Filmed in 1974, Master of the Flying Guillotine never received a proper theatrical release in the United States. Dubbed into English, and cut by a dozen minutes, the film was dumped into a few Midwest drive-in theatres before airing on television. Although available for years on videotape, a big-screen version of Master of the Flying Guillotine has long been sought after by martial-arts fans. This restoration returns the film to its wide-screen format and original Mandarin soundtrack, and also features new English subtitles.

Set in the 18th century, the film involves a deadly feud between leaders of the Manchu dynasty and the remnants of the recently defeated Ming dynasty. Fung Sheng Wu Chi (Kam Kang), a blind Buddhist monk, has been hired to root out and assassinate the Ming rebels. His weapon of choice is a helmet with retractable blades. Using the attached chain, Wu Chi can throw the helmet onto enemies and behead them.

When his disciples are murdered by Yu Tieh Lu (Jimmy Wang Yu), a martial-arts hero known as the One-Armed Boxer, Wu Chi sets out to avenge their deaths, killing every one-armed man he finds along the way. The unsuspecting Yu Tieh runs a martial-arts school. In one lesson, he shows his students how by regulating their breathing, they can climb walls and walk upside-down across ceilings.

Wuk Chang Sheng (Lung Kun Yee), president of the Eagle Claw School, holds a martial-arts tournament that attracts competitors from all over Asia, including 'Win Without a Knife' Yakuma (Wang Lung Wei) from Japan and Nai Men (Chi Fu Chiang) from Thailand. Contestants fight with swords, poles, spears, tornado knives, braided hair, yoga, flying ropes, and other weapons.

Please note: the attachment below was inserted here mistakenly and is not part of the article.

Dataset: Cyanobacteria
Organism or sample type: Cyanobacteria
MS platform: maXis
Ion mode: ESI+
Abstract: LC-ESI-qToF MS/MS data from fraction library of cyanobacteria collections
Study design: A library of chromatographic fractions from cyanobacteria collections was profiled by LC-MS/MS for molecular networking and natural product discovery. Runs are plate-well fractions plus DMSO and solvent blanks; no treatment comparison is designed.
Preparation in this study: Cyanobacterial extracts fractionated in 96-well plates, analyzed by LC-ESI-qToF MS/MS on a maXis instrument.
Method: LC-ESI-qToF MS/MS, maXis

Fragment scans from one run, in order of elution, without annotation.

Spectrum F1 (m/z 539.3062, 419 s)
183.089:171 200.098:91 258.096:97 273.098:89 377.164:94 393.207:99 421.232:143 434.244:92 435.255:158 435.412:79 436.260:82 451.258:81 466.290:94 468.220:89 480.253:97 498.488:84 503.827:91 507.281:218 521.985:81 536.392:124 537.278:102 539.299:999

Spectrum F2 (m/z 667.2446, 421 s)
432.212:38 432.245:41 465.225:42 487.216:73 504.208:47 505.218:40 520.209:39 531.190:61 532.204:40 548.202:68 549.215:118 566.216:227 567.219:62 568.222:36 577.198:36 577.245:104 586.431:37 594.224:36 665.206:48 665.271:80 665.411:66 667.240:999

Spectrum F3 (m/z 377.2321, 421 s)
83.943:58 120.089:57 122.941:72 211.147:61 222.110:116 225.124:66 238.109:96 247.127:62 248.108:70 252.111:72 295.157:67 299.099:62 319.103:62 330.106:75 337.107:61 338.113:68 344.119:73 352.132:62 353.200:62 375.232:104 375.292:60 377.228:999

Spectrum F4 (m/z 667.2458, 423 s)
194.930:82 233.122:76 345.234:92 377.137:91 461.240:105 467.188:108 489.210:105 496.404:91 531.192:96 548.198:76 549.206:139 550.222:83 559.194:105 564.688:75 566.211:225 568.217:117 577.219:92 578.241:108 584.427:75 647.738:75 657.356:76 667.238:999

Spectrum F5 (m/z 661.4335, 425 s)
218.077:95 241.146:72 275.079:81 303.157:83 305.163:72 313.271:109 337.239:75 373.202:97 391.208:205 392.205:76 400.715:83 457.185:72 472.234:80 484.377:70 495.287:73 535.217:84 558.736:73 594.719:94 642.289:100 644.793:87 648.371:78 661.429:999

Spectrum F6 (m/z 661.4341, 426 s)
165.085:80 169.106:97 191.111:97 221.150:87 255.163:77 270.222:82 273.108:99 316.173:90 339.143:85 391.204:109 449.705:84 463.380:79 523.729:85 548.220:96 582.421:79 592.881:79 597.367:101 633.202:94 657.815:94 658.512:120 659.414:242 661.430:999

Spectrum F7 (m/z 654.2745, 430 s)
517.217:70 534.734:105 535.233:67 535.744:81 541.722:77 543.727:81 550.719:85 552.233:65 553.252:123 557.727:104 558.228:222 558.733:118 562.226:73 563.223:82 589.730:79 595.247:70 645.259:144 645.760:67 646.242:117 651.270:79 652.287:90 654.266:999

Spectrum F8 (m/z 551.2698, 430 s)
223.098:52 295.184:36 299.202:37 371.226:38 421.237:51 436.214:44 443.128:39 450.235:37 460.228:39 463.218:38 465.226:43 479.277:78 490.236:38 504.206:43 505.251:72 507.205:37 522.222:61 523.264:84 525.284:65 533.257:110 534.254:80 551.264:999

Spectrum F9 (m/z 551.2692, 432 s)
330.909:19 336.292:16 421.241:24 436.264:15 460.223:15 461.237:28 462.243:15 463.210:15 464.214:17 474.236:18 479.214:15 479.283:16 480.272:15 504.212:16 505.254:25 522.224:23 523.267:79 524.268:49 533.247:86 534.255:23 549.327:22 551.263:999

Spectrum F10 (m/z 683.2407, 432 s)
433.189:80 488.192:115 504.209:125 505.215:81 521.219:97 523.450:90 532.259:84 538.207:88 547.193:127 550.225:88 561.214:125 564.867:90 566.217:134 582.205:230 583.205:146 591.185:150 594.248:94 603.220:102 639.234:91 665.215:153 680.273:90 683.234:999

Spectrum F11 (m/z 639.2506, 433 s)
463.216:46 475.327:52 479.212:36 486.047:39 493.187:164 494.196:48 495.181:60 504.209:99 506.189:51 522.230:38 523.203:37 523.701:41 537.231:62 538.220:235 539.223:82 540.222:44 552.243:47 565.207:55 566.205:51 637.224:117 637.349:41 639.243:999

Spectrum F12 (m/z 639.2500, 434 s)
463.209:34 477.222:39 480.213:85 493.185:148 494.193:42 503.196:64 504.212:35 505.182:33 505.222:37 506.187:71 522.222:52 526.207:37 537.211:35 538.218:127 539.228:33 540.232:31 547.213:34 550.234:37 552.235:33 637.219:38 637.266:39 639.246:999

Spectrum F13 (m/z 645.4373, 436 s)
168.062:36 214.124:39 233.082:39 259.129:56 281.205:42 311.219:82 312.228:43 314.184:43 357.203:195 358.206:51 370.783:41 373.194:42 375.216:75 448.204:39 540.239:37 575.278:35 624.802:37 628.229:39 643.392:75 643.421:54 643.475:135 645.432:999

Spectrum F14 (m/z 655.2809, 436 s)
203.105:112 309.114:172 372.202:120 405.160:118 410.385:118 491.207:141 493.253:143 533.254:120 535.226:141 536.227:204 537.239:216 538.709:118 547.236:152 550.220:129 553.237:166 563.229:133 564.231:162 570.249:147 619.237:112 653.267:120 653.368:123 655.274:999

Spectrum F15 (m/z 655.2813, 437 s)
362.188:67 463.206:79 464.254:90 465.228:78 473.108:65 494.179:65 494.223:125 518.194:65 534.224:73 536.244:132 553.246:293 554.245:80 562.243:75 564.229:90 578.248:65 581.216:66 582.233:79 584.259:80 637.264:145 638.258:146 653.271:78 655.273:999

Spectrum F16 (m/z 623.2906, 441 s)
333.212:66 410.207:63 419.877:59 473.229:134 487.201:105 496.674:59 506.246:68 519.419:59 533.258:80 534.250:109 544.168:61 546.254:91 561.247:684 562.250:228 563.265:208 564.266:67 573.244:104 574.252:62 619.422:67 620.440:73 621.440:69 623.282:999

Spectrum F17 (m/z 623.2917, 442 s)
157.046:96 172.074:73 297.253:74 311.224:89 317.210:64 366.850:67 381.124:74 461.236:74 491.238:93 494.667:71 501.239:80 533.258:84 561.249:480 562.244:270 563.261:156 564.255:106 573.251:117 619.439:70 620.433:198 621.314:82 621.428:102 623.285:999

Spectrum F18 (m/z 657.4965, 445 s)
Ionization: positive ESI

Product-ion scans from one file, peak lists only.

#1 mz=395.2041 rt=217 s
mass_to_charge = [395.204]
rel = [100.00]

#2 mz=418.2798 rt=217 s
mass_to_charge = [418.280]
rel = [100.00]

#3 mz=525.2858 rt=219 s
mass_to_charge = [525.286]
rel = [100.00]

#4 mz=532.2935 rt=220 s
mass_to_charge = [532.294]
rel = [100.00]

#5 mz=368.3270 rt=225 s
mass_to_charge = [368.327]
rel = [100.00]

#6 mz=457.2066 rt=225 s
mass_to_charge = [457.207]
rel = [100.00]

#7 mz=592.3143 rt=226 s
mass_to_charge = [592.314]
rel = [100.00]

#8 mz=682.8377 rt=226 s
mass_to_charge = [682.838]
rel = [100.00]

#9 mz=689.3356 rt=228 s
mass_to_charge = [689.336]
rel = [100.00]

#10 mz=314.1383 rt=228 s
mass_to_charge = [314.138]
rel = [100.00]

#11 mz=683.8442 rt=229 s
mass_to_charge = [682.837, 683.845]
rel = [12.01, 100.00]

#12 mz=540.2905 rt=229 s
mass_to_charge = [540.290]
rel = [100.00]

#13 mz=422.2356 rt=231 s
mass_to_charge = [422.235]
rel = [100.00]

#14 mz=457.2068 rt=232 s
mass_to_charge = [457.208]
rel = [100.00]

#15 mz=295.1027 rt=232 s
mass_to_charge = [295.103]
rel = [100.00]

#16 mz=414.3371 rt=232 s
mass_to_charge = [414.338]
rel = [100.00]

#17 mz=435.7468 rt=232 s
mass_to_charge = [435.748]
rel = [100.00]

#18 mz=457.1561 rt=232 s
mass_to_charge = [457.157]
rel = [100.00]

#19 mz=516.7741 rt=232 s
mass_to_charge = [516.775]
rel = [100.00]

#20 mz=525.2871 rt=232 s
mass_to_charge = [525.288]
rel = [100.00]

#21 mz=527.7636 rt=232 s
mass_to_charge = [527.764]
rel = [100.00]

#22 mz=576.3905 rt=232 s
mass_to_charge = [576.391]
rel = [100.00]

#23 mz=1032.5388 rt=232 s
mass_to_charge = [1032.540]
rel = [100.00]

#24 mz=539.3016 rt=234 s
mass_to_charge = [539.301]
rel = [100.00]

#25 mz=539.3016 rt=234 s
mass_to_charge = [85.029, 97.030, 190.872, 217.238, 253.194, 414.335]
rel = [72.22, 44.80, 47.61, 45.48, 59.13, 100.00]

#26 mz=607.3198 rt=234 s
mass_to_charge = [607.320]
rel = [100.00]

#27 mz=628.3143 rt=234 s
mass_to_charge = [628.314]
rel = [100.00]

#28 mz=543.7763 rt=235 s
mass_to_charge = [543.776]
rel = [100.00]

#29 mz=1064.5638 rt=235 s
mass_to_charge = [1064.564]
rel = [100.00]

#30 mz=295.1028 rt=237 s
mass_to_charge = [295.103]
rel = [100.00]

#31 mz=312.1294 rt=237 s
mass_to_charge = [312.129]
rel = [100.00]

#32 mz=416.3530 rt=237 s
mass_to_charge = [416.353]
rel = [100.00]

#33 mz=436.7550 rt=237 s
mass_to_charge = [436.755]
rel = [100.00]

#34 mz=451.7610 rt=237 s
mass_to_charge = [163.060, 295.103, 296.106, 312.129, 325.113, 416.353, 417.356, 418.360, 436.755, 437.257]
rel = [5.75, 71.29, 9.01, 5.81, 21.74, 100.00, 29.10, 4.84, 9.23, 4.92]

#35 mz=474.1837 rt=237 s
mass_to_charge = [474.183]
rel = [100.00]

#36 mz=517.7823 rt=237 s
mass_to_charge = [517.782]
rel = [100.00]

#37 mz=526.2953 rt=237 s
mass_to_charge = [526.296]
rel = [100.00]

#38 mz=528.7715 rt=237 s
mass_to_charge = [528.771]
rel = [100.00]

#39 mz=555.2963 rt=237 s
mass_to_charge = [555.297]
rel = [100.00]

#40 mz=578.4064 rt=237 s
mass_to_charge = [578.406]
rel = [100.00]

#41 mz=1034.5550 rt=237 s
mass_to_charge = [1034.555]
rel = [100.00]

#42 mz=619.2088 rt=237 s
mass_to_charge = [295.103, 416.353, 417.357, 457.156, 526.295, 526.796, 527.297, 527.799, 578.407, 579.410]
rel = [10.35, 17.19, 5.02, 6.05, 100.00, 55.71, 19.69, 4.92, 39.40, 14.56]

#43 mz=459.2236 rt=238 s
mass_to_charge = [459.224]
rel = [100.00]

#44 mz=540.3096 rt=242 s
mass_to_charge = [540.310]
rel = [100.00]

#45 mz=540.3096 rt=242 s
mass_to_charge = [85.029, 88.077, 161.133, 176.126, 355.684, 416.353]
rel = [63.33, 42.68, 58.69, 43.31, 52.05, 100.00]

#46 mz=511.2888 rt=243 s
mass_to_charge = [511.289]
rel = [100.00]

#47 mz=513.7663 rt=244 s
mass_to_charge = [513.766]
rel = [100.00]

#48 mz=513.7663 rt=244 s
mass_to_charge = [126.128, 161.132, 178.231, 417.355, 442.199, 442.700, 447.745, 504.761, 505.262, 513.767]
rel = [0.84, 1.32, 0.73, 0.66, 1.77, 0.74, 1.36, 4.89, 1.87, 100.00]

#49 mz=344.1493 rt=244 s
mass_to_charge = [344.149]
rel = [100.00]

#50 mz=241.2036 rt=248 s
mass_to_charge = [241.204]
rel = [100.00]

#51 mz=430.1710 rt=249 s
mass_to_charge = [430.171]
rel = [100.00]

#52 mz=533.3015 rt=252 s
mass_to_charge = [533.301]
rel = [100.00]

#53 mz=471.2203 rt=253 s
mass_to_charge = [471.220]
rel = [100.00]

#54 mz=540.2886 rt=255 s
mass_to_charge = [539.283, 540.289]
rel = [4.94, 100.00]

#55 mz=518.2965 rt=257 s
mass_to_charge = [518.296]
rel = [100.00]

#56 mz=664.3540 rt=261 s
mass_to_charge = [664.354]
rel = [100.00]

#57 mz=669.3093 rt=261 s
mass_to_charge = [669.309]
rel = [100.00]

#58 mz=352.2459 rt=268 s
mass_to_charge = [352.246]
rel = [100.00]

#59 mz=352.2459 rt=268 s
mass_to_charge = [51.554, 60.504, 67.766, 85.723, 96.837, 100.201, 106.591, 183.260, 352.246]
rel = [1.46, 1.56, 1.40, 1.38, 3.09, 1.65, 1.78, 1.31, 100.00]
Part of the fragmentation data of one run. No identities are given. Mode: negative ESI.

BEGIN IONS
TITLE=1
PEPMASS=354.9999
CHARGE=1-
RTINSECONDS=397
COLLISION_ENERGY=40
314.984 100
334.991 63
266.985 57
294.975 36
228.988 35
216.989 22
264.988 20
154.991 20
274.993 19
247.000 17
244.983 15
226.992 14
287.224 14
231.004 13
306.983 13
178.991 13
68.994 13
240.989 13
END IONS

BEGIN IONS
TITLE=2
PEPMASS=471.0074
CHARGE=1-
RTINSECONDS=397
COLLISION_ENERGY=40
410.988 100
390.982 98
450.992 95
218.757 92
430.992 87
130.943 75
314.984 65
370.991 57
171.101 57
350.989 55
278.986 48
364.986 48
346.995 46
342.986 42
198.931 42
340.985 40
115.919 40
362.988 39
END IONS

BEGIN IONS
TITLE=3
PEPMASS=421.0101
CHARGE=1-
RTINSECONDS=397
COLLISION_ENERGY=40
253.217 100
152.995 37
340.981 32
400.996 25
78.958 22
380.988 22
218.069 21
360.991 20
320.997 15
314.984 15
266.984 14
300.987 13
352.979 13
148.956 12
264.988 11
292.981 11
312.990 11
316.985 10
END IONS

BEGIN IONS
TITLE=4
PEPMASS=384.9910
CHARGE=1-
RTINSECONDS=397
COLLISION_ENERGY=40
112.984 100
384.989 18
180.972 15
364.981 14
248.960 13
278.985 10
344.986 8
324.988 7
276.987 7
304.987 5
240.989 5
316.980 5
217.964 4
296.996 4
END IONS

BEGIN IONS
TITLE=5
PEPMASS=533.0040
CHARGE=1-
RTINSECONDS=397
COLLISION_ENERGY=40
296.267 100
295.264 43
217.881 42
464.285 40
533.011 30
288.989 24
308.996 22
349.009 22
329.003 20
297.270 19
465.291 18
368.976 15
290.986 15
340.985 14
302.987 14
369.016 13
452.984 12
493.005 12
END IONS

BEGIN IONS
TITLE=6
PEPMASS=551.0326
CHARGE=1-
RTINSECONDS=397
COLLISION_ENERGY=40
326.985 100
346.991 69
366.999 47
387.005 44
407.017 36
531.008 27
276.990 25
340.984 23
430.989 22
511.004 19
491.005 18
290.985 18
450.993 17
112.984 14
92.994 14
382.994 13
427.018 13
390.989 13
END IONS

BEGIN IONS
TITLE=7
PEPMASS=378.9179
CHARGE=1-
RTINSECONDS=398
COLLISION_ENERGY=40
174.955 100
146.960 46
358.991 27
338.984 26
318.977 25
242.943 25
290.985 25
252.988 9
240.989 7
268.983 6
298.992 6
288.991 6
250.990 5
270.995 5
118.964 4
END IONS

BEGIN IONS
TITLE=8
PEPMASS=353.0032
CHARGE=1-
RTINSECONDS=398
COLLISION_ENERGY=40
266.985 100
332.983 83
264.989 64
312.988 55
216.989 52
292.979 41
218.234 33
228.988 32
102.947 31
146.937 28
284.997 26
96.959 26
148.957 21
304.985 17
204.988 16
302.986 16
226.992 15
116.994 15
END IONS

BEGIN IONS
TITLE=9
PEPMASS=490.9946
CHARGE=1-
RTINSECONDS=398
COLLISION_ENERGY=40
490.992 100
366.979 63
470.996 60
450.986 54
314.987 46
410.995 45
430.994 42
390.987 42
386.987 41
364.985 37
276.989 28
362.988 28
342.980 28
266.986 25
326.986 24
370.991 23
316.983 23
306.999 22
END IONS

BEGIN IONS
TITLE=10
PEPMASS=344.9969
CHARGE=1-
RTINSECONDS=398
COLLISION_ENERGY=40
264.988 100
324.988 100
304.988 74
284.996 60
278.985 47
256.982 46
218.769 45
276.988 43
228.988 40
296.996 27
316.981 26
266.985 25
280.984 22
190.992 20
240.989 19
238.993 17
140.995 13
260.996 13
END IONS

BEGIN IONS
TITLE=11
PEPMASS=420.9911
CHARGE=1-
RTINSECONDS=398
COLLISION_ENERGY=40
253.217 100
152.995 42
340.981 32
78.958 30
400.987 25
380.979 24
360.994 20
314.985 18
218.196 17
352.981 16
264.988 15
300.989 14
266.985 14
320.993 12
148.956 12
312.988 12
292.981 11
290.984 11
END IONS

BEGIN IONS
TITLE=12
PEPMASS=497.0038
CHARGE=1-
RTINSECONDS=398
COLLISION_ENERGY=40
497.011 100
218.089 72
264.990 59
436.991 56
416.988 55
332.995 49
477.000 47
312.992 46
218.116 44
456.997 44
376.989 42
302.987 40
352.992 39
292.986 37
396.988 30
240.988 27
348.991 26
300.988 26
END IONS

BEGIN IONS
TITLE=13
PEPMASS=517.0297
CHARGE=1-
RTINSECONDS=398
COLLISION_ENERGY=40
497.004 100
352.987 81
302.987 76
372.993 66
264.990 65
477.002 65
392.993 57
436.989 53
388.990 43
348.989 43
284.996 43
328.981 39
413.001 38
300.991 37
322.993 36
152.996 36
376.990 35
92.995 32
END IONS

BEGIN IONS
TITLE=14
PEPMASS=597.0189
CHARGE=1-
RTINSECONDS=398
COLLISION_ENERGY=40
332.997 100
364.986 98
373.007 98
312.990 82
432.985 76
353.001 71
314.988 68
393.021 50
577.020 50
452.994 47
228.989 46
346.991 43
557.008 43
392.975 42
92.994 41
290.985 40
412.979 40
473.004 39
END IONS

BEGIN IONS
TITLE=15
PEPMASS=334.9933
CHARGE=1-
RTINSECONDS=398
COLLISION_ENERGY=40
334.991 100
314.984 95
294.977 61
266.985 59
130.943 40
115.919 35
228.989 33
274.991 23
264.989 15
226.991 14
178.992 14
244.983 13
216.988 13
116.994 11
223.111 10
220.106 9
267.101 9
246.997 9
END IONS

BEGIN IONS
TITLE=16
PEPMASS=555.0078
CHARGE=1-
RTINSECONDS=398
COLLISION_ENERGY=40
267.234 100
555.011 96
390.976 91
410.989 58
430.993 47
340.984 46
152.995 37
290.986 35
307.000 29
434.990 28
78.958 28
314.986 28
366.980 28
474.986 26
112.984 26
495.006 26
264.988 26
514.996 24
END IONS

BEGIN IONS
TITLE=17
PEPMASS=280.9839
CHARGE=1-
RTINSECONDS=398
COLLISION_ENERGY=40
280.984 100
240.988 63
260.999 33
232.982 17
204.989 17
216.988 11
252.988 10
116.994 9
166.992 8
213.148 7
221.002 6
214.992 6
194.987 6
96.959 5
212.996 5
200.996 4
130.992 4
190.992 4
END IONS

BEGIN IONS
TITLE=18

The blind Wu Chi disrupts the tournament, calling for Yu Tieh. Yakuma and Nai Men join him, referring to the missing One-Armed Boxer as a 'one-winged chicken.' Yu Tieh must concoct a devilish plan to defeat his enemies.

Despite its cult reputation, this is a silly film with very little to recommend it, even to kung fu zealots. The action choreography is notable for its heavy reliance on wire work, at the time still somewhat of an innovation. Unfortunately, the effects look rough and unprofessional. The martial artists possess super powers that actually aren't very helpful, like extending elastic arms that stretch so far that opponents can duck under them. By today's standards, the pacing of the fights seems unbearably slow. Too often, it's possible to see the performers protecting themselves by pulling their punches.

Despite the restorers' efforts, the print quality is poor, with some shots faded into a faint purple. The original production values--out-of-focus cinematography, jagged continuity, badly timed dubbing, etc.--may have some camp appeal, but still make watching the movie a chore.

--Daniel Eagan